Reston Could a new property listing in Reston be the opening “ding-ding” of another
The Reston National Golf Course was listed for sale by investment advisory firm ARA Newmark on Tuesday, Feb. 28.
Here’s where the fighting words come in.
ARA lists the property as “168 acres of by-right residential development.” This is misleading because any owner of the golf course would not have the right to develop the land into residential property by right.
“Right now, it is considered for golf course and planned recreation and it is intended to remain that,” said Hunter Mill Supervisor Cathy Hudgins. “Open space is a big deal for Reston, so [redevelopment] would be a big leap.”
The Reston community has already fought about this with the golf course’s current owners and won.
Fairfax County designated the land for only recreational use. Any residential development plan for the property would require approval from the county’s Planning Commission and Board of Supervisors to rezone the property. This process requires multiple public hearings along the way, which is where the golf course owners have had a history of losing this battle with Restonians.
When Northwestern Mutual, the majority owner of RN Golf Management, which owns the Reston National Golf Course, tried to go around the process, the Fairfax County Zoning Administrator told Northwestern Mutual attorneys that they could not redevelop the golf course without rezoning approval. The attorneys then challenged the county in court, where they were told no again.
IN NOVEMBER 2015, a judge ruled that the golf course owners would have to go through the county’s Planning Commission and Board of Supervisors to seek a land-use change to redevelop the property into anything other than open recreational space.
Months before this ruling, the county added another layer of complication that would make the process for redeveloping the property even more difficult.
The Fairfax County’s comprehensive plan for Reston— the Reston Master Plan Special Study— was amended and adopted by the Fairfax County Board of Supervisors on June 2, 2015. The amended version includes this provision: “The Reston National and Hidden Creek Country Club golf courses are planned for private recreation use, more specifically to remain as golf courses.”
“Any property owner has the right to seek a change to their land-use designation,” said Connie Hartke, president of Rescue Reston, the grassroots organization that lead the resistance to the golf course’s redevelopment.
But developers would be up for an even tougher fight for round two if they applied for redevelopment. This is because they would not only have to seek rezoning with the Planning Commission and Board of Supervisors, but also a comprehensive plan amendment.
A month prior to the property listing, the Reston Association doubled down on its stance against the golf course’s redevelopment by approving a resolution that opposes any development of the Hidden Creek Country Club or Reston National golf courses.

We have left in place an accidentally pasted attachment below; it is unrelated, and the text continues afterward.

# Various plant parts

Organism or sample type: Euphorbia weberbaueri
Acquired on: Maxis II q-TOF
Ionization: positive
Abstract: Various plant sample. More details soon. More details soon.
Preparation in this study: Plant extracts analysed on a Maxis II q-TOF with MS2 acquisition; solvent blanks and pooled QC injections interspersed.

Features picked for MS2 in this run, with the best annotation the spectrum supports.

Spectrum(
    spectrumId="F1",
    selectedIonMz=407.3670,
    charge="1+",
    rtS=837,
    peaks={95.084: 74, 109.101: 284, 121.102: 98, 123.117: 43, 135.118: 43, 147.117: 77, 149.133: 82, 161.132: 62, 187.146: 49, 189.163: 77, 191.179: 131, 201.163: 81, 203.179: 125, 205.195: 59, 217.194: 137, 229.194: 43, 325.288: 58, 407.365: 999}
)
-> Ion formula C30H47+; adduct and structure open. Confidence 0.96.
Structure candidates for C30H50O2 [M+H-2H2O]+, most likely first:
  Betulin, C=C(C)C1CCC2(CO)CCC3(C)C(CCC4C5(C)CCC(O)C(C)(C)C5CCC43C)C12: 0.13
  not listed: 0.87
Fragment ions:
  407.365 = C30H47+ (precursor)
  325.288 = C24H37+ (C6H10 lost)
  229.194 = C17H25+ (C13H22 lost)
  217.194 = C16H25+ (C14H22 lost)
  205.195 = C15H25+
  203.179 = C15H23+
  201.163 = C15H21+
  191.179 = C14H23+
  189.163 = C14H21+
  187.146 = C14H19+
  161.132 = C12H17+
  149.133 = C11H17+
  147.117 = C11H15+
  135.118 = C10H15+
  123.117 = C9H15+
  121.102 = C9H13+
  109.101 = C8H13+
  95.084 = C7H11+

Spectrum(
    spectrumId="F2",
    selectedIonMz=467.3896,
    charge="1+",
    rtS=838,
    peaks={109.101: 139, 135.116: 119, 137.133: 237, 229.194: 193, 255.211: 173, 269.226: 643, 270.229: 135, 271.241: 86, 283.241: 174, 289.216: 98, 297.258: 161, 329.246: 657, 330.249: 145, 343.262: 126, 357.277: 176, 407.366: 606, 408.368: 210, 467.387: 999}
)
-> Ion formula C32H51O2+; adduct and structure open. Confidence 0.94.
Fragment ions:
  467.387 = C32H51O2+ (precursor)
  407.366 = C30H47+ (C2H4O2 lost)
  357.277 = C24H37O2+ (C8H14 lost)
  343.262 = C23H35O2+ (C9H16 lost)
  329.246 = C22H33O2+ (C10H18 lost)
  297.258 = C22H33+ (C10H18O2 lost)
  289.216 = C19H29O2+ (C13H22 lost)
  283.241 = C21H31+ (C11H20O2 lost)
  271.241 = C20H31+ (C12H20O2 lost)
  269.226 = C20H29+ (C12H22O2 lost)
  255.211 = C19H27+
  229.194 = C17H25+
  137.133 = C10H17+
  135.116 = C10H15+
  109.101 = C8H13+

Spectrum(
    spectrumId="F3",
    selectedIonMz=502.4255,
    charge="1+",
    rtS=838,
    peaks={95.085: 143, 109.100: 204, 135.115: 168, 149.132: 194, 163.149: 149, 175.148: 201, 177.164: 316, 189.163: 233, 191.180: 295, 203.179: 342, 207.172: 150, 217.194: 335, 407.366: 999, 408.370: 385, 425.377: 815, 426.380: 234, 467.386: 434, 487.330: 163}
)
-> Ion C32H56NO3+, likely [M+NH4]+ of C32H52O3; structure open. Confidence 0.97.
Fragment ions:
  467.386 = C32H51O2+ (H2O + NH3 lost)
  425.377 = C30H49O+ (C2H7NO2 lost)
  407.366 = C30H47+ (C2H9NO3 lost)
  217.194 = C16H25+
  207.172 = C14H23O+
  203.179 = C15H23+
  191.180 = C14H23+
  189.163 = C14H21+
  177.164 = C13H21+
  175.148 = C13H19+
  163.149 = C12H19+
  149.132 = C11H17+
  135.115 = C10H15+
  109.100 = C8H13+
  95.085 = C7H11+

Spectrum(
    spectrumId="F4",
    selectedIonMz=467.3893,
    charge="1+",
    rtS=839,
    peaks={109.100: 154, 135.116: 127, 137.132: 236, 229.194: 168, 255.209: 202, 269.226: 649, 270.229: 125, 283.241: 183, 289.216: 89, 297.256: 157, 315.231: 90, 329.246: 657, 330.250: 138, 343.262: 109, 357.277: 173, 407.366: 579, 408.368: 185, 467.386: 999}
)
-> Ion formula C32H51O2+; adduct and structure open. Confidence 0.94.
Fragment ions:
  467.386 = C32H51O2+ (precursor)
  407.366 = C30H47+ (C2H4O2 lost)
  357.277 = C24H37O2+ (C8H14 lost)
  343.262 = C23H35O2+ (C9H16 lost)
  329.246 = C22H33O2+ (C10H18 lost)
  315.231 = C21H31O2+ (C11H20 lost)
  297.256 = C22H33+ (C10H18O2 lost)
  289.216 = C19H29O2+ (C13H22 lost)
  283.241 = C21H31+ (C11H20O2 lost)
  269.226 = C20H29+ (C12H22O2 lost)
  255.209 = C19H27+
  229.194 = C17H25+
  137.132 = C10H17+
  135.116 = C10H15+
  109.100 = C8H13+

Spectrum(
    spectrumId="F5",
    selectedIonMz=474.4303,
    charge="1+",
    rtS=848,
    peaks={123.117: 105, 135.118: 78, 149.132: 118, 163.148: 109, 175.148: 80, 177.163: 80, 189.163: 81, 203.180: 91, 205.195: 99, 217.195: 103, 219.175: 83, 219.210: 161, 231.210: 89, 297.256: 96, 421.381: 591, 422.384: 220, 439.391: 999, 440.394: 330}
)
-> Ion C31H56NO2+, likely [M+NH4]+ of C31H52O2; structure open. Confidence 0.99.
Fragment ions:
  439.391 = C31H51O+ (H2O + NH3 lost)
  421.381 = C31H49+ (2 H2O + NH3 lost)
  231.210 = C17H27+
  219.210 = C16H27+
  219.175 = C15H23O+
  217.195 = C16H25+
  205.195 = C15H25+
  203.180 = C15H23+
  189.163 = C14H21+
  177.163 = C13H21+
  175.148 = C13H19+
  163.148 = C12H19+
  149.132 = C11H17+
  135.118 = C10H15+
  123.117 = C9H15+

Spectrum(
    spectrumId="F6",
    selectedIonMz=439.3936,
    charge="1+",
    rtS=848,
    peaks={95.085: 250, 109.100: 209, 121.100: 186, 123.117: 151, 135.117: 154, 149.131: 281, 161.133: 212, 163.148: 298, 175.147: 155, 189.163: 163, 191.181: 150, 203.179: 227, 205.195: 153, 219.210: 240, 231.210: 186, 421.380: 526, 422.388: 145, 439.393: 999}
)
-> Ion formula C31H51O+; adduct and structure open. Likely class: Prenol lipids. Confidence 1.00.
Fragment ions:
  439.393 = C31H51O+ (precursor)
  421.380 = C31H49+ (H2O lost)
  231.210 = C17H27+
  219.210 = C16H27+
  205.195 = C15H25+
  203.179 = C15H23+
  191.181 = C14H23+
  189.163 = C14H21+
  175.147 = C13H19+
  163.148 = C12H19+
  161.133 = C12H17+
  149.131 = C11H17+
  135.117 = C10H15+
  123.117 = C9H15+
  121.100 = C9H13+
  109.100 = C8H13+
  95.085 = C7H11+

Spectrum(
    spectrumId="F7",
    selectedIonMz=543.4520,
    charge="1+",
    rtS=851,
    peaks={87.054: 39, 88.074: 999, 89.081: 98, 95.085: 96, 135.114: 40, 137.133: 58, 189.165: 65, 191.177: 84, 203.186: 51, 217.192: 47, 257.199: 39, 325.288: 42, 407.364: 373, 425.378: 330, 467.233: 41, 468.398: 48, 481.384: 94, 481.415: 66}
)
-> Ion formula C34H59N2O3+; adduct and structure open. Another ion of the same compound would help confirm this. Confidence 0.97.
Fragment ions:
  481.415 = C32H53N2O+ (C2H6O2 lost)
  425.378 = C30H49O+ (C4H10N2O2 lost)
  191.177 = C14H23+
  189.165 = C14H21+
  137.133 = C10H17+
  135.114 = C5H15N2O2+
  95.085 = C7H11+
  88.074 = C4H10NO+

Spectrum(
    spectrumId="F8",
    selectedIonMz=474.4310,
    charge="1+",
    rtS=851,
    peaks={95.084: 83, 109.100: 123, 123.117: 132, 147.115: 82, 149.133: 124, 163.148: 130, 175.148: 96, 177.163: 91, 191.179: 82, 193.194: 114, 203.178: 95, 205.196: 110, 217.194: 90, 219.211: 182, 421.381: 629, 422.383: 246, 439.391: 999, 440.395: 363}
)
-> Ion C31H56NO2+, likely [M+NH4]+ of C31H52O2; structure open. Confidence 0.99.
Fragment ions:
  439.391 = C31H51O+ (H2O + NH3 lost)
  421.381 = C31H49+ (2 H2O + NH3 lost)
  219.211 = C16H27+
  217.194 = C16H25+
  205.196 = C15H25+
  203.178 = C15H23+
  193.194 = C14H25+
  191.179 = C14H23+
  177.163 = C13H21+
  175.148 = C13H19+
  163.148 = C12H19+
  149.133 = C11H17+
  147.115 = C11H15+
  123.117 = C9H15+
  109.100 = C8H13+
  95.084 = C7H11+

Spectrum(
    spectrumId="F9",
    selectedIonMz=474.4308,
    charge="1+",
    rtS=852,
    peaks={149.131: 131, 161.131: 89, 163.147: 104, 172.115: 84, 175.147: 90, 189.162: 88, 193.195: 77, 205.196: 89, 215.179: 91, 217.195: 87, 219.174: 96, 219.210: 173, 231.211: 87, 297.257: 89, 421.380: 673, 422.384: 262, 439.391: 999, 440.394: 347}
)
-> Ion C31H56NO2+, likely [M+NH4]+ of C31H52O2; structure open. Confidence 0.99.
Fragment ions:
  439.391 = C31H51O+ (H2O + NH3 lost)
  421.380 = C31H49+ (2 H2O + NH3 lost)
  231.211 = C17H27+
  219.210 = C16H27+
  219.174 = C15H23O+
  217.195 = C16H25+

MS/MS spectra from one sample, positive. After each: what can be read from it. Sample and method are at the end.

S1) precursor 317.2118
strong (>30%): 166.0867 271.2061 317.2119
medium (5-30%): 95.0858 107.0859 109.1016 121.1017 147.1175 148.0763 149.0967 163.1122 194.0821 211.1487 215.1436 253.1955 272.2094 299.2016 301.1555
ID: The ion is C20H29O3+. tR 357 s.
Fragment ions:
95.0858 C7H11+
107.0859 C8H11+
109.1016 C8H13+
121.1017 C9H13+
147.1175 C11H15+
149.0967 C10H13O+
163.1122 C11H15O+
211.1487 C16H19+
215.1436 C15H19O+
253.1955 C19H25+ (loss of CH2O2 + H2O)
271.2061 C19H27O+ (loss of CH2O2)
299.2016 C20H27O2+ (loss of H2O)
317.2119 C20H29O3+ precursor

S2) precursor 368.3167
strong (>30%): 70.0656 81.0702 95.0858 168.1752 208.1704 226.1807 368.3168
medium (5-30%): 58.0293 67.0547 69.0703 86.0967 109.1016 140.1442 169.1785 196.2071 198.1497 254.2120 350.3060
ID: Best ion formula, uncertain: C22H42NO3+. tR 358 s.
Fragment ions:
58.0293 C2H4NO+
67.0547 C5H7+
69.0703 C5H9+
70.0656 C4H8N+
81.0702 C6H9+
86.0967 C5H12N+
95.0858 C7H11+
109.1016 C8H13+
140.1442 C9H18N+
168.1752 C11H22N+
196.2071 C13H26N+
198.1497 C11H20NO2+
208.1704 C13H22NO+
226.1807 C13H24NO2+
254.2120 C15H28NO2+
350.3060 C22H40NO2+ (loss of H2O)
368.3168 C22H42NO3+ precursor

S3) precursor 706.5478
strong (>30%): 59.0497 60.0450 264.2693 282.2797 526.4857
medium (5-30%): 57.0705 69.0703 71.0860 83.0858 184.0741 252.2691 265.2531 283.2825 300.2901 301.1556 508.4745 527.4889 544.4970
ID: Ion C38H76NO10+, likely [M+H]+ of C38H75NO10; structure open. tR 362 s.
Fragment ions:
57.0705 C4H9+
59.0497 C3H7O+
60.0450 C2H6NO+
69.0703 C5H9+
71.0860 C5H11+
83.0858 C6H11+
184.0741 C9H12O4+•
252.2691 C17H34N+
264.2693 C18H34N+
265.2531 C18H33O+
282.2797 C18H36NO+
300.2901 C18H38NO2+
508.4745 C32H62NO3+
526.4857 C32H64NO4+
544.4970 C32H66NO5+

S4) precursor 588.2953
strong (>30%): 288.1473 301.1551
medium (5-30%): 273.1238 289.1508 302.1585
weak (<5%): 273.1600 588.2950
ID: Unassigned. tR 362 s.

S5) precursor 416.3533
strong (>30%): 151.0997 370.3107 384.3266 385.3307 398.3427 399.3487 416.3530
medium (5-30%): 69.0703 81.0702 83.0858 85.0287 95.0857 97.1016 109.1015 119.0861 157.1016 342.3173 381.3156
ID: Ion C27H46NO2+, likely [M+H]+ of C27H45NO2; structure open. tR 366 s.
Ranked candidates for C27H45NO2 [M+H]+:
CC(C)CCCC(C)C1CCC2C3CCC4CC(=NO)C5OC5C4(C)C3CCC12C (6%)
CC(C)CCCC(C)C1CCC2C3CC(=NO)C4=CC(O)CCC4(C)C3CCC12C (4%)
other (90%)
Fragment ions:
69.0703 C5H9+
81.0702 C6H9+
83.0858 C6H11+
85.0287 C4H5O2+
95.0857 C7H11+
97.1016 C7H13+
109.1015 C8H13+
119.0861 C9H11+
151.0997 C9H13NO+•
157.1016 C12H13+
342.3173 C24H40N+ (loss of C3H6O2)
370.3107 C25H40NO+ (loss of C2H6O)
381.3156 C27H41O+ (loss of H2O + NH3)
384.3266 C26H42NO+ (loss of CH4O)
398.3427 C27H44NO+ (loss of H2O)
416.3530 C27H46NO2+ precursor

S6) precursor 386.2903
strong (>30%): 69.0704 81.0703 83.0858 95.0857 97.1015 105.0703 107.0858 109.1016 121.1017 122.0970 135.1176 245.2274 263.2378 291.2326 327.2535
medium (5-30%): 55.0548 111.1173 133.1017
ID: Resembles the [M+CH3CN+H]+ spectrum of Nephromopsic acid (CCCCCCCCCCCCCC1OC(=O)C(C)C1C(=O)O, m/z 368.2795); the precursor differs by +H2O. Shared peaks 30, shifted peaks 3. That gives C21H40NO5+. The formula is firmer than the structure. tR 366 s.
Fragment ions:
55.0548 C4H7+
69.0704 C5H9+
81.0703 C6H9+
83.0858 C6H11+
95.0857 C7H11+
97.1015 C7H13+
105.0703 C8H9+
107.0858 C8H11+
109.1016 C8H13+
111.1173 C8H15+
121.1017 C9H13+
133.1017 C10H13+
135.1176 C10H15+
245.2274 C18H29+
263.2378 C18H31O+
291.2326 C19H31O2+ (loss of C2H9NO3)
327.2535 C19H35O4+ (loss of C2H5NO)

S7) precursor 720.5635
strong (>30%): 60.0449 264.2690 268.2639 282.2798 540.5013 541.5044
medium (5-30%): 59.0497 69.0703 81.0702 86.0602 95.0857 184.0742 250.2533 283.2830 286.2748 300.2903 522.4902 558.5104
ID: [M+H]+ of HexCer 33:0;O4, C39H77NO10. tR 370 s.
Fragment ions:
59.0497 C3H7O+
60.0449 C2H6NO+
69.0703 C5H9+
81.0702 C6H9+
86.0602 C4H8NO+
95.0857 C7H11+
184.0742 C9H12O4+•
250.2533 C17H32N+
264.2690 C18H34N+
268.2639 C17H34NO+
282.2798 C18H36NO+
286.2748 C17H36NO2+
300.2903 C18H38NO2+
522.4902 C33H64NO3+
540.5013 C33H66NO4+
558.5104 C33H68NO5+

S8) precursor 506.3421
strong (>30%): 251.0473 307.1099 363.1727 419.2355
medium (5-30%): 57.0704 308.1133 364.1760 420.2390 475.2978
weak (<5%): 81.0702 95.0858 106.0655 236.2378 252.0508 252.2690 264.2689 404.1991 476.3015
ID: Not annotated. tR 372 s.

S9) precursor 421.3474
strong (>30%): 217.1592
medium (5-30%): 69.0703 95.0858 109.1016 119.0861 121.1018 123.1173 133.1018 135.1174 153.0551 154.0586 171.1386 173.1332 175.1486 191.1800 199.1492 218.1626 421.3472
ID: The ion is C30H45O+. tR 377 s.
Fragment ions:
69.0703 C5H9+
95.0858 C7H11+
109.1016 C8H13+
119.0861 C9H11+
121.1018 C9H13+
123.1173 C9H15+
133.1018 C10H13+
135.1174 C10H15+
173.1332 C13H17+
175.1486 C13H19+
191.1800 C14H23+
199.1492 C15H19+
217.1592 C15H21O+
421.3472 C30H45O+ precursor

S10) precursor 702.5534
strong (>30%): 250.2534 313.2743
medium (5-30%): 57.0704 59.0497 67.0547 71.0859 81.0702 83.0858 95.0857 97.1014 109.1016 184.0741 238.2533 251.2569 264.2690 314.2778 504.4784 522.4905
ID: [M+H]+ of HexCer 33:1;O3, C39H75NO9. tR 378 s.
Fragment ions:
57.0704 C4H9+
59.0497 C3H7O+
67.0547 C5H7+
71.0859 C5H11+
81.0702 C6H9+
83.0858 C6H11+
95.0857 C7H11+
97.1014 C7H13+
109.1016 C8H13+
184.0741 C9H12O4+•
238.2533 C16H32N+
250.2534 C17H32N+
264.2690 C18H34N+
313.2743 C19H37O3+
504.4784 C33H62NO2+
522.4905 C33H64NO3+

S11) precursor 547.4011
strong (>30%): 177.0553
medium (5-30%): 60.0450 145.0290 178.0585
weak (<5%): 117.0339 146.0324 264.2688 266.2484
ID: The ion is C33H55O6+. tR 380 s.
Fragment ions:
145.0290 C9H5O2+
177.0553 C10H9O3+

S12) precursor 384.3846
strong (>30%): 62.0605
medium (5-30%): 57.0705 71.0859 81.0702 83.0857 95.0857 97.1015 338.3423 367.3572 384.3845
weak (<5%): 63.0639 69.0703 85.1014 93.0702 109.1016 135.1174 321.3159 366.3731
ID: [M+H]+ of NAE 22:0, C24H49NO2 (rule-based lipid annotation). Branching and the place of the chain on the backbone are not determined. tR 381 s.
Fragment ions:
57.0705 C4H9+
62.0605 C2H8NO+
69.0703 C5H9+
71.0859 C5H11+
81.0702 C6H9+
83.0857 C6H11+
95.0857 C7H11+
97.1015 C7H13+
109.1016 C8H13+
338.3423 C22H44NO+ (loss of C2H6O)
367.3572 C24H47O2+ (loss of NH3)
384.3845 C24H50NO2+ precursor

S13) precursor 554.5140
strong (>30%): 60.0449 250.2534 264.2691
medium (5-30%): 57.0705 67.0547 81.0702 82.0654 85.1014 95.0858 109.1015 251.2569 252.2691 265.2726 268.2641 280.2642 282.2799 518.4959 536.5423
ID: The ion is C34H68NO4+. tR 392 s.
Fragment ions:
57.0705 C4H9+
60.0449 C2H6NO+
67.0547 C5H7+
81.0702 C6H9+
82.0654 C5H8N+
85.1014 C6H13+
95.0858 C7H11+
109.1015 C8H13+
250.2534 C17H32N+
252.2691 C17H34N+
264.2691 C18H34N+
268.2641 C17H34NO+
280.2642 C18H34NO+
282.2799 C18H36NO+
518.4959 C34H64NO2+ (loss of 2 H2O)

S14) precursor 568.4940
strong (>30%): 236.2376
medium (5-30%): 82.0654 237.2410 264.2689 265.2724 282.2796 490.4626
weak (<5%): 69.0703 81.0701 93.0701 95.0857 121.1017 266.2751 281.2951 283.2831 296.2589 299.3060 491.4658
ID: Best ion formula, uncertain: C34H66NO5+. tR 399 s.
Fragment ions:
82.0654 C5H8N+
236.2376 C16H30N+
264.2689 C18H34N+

The resolution states that Reston has been a golf course community since its inception in 1961 and that both golf courses are an essential element of Reston because of their integration into Reston’s natural open space areas and because of the active recreational opportunities they provide.
Still, golf course owners are moving forward with their by-right advertising.
“We can only confirm that the golf course will be coming to market for an as-is sale and that we believe the property development potential,” Mark Anstine, spokesperson for ARA, told the Connection over email.
In the meantime, Rescue Reston will continue to advocate for its green golf course. Hartke said her group will continue lobbying and protecting the golf course, which requires expensive legal support.
TO HELP FOOT THESE BILLS, the group’s third annual Golf Tournament and Nature Walk is set for Oct. 2.
“We cannot do this without an attorney at our side,” Hartke said.
While the fundraiser is set for the fall, the recent listing has Rescue Reston seeking help now. As soon as the grassroots organization notified its supporters, an additional $3,500 in backing was pledged, according to Hartke.
“Out of the six-digit legal bill that we had for the four-year court case (decided in 2015), our supporters have helped pay all but 16.13 percent of the bill as of January,” Hartke said. “I think it’s so impressive. This is showing how dedicated the community is. It’s not just showing up at meetings or signing petitions, they open up their wallets.”
There have been no new applications to redevelop the golf course, according to Hudgins’ office. The golf course is still listed for sale.
Hudgins hopes buyers beware and perform due diligence before making any offer to purchase the property.
“Anyone who’s buying it has to recognize what they’re buying,” Hudgins said. “I hope there’s enough sunshine to help any buyer who approaches this to understand what they’re acquiring.”